Comments on: Password handling: challenges, costs, and current behavior (now with infographic) http://www.welivesecurity.com/2012/12/04/password-handling-challenges-costs-current-behavior-infographic/ News, Views, and Insight from the ESET Security Community Mon, 03 Feb 2014 08:49:00 +0000 hourly 1 http://wordpress.org/?v=3.7 By: Janina http://www.welivesecurity.com/2012/12/04/password-handling-challenges-costs-current-behavior-infographic/#comment-3791 Mon, 10 Dec 2012 18:46:07 +0000 http://blog.eset.com/?p=15733#comment-3791 I have to admit, my main reason for not using password management applications is that I have no idea which ones may be trustworthy.  I have a small number of passwords that I use across a variety of sites.  I use the same low-security password (dictionary word plus a two-digit number) for virtually all low-security sites.  Those are sites that require registration but do not have anything but publicly available information about me.  I have 4-5 higher security passwords that I use for more important websites.  I rarely change them, except for my work account.  The real trouble comes in remembering my user names.  For sites I care about, I write myself emails detailing the website name, the user name, and a cryptic note to myself about which password I used.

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By: Curt Coker http://www.welivesecurity.com/2012/12/04/password-handling-challenges-costs-current-behavior-infographic/#comment-3790 Mon, 10 Dec 2012 04:30:33 +0000 http://blog.eset.com/?p=15733#comment-3790 I find it completely implausible that anyone memorizes all their online passwords, unless (uh-oh) they are all the same!  Most people who are active online should need dozens of passwords.  IMHO, we desperately need a secure way of using biometrics instead of passwords.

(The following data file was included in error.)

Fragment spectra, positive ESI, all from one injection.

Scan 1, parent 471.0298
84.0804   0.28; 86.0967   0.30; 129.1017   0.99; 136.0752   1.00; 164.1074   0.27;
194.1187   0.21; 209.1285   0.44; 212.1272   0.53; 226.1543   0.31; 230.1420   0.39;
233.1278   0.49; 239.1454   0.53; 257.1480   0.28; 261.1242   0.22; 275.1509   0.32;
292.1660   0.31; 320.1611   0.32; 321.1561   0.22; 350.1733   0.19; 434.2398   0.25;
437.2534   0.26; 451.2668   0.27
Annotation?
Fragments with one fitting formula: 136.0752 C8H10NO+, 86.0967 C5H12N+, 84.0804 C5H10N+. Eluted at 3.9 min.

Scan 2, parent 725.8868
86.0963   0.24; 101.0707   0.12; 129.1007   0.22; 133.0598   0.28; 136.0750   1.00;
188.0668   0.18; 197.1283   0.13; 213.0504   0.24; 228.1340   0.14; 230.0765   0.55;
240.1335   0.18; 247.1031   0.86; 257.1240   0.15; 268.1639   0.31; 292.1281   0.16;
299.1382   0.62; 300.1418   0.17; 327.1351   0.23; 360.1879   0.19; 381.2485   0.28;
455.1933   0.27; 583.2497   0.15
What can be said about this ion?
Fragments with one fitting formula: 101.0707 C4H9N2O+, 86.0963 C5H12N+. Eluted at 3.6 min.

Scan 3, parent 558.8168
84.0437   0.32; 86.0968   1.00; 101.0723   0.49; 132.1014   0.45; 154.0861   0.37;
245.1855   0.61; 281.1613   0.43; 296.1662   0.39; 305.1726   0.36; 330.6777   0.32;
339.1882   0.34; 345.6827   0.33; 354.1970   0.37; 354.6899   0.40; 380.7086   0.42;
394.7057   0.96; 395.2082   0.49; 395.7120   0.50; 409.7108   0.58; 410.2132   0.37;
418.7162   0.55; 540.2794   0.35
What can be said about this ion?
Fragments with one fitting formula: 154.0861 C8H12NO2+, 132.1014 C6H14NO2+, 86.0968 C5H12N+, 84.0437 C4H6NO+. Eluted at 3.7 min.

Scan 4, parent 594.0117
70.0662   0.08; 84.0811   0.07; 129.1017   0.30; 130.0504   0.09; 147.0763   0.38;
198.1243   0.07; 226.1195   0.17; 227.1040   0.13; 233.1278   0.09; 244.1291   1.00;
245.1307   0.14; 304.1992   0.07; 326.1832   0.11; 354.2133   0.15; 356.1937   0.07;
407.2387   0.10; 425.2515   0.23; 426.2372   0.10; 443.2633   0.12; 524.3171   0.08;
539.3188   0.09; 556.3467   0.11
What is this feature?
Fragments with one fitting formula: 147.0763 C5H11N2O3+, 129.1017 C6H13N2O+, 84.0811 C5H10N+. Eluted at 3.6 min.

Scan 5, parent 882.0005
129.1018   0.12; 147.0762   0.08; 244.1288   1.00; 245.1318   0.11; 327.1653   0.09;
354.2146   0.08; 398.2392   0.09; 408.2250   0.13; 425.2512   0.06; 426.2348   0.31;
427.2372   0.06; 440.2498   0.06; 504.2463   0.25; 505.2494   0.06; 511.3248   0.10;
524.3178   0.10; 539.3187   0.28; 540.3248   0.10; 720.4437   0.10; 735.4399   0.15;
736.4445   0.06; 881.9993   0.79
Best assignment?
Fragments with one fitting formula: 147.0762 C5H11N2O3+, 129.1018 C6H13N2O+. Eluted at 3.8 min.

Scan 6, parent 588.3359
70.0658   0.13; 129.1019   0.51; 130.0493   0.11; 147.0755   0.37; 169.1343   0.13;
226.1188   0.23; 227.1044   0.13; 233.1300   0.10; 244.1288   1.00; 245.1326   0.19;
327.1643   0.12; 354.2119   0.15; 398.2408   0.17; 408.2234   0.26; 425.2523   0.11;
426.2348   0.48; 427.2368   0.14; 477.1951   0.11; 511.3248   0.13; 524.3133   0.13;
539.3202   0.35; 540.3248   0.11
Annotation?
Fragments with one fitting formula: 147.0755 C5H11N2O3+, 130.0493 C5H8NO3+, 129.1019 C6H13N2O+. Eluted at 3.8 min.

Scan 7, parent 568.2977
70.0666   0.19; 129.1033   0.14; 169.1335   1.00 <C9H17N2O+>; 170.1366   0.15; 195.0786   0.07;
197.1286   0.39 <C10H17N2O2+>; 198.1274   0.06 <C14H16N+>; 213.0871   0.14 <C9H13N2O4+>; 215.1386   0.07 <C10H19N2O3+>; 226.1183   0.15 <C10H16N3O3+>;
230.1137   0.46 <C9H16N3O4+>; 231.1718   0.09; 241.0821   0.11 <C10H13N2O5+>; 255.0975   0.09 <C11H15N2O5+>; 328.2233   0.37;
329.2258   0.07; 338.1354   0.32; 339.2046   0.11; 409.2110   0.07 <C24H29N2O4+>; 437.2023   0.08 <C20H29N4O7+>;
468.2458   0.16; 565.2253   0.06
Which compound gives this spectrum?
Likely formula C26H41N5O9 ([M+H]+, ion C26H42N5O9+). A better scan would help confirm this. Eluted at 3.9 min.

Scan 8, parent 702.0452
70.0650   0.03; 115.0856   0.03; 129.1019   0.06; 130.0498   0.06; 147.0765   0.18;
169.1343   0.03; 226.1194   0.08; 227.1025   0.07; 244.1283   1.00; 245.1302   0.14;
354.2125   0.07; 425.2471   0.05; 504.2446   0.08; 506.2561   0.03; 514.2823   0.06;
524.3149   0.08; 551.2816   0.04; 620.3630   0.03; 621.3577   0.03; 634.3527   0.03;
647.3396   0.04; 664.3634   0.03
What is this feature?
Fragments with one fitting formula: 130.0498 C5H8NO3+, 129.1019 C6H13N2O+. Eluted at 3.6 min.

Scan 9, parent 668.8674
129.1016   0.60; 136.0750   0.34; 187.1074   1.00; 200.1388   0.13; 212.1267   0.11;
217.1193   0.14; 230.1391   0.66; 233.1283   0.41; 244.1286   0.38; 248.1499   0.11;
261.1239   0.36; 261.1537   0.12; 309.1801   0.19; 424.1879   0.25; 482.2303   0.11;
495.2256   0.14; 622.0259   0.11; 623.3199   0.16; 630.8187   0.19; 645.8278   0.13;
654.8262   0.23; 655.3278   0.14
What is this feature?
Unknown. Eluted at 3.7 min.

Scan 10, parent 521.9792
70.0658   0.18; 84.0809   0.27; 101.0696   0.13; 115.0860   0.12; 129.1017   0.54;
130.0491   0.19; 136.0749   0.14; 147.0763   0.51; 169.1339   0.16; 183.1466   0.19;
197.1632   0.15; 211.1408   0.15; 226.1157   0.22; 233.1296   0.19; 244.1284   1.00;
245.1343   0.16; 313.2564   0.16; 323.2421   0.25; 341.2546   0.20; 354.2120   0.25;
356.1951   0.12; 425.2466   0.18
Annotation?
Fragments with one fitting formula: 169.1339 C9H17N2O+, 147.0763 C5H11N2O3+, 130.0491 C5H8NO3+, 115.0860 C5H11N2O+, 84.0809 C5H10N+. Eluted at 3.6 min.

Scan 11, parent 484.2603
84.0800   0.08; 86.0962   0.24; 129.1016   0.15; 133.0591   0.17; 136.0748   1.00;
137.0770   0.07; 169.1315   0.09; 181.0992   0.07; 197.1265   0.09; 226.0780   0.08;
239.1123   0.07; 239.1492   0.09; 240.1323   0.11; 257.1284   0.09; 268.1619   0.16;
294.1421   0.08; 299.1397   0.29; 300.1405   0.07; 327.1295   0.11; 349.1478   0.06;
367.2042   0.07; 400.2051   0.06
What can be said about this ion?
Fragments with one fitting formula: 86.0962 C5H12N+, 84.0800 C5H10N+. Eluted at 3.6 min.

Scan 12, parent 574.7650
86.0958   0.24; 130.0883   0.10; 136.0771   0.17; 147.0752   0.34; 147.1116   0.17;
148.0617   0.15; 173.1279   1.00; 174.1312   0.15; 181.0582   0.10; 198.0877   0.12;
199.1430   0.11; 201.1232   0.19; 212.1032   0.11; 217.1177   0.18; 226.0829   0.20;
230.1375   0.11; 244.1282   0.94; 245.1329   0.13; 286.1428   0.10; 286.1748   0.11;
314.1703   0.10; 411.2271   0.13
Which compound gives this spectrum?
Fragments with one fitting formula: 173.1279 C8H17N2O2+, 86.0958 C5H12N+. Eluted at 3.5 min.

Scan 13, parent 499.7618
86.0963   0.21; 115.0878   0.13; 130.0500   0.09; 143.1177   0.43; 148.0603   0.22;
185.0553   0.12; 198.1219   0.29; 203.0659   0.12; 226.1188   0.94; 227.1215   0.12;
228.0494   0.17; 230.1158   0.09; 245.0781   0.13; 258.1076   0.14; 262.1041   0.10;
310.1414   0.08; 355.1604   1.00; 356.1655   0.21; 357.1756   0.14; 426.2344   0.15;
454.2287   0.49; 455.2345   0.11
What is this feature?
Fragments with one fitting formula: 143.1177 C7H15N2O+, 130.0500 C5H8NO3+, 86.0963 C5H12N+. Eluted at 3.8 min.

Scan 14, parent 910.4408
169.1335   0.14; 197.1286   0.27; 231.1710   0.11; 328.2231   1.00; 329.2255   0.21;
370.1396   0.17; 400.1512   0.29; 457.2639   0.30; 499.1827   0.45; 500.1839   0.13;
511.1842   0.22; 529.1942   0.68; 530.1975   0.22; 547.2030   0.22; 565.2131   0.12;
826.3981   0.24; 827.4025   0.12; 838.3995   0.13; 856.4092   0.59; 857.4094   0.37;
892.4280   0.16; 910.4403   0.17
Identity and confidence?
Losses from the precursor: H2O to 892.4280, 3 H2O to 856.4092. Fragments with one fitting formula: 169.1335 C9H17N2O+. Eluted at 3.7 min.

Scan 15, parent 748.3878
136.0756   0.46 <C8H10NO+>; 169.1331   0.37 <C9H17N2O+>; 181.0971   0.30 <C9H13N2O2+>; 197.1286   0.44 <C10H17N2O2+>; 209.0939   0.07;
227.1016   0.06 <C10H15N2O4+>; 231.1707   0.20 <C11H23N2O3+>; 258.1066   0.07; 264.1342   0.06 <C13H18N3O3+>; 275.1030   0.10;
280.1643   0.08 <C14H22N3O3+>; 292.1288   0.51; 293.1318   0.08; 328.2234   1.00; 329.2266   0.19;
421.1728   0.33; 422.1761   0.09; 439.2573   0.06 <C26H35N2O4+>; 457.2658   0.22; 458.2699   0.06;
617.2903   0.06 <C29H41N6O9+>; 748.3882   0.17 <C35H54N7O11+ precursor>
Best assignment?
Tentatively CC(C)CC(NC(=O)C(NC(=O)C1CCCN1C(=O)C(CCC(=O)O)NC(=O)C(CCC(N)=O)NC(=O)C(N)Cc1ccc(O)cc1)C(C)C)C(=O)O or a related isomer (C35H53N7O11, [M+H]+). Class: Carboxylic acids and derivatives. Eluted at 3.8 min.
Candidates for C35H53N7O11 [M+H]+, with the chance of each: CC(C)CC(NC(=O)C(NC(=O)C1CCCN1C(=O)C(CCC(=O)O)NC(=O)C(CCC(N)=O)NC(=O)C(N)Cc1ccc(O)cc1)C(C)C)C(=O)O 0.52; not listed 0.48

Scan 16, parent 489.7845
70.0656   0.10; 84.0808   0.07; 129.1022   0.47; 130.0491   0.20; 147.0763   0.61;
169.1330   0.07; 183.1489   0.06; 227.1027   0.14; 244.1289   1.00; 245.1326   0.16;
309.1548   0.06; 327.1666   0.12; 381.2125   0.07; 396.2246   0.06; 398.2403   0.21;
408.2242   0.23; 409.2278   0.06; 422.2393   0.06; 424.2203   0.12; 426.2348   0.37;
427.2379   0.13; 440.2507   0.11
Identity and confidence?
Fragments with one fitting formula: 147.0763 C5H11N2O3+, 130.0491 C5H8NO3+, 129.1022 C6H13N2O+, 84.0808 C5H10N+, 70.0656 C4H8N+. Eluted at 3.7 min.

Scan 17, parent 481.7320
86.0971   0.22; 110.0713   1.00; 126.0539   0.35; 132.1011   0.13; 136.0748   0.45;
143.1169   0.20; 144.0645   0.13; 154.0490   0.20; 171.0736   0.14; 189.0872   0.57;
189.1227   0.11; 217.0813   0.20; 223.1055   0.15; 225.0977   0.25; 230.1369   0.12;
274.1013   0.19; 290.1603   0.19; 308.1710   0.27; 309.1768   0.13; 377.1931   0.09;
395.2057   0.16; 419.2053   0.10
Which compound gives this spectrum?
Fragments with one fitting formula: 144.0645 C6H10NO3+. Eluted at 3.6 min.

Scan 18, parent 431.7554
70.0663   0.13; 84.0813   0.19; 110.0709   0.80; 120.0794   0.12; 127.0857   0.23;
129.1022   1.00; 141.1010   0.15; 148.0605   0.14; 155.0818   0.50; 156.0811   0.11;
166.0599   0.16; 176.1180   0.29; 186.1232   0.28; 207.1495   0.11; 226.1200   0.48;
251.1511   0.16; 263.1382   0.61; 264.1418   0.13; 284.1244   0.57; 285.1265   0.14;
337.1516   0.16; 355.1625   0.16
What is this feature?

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By: Stephen Cobb http://www.welivesecurity.com/2012/12/04/password-handling-challenges-costs-current-behavior-infographic/#comment-3789 Thu, 06 Dec 2012 18:22:03 +0000 http://blog.eset.com/?p=15733#comment-3789 Bill — Your points are well taken. I would love an opportunity to test answers against practice. For example, do the people who say they use complex passwords really use them.
Your point about bias toward "right" answers may explain the higher percentage of older people giving the right answer more often.
However, we have done two different surveys this year in which only 32% of people reported having had any kind of security training, ever. For my money, that's a big part of the problem, right there.
Stephen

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By: David Harley http://www.welivesecurity.com/2012/12/04/password-handling-challenges-costs-current-behavior-infographic/#comment-3788 Thu, 06 Dec 2012 15:29:36 +0000 http://blog.eset.com/?p=15733#comment-3788 Bill, I have to agree. Good passwords are the ‘right’ answer to the wrong question. :(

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By: Bill Cheswick http://www.welivesecurity.com/2012/12/04/password-handling-challenges-costs-current-behavior-infographic/#comment-3787 Thu, 06 Dec 2012 14:36:52 +0000 http://blog.eset.com/?p=15733#comment-3787 The results are suspect, in my opinion.  Many people have received enough security "training" to know the "right" answers to these questions, and I suspect they tend to bias the answers.  
Over the years I have had a steady stream of people confide in me that they are violating this password rule or that, perhaps seeking absolution. The fact is that most of these password rules aren't useful any more: the threats have changed.  We now have keystroke loggers, phishing sites, powerful dictionary attacks, and massive data spills from authentication systems.  The rules taken from 1980s timesharing passwords are only slightly relevant today, though still a pain in the neck.
ches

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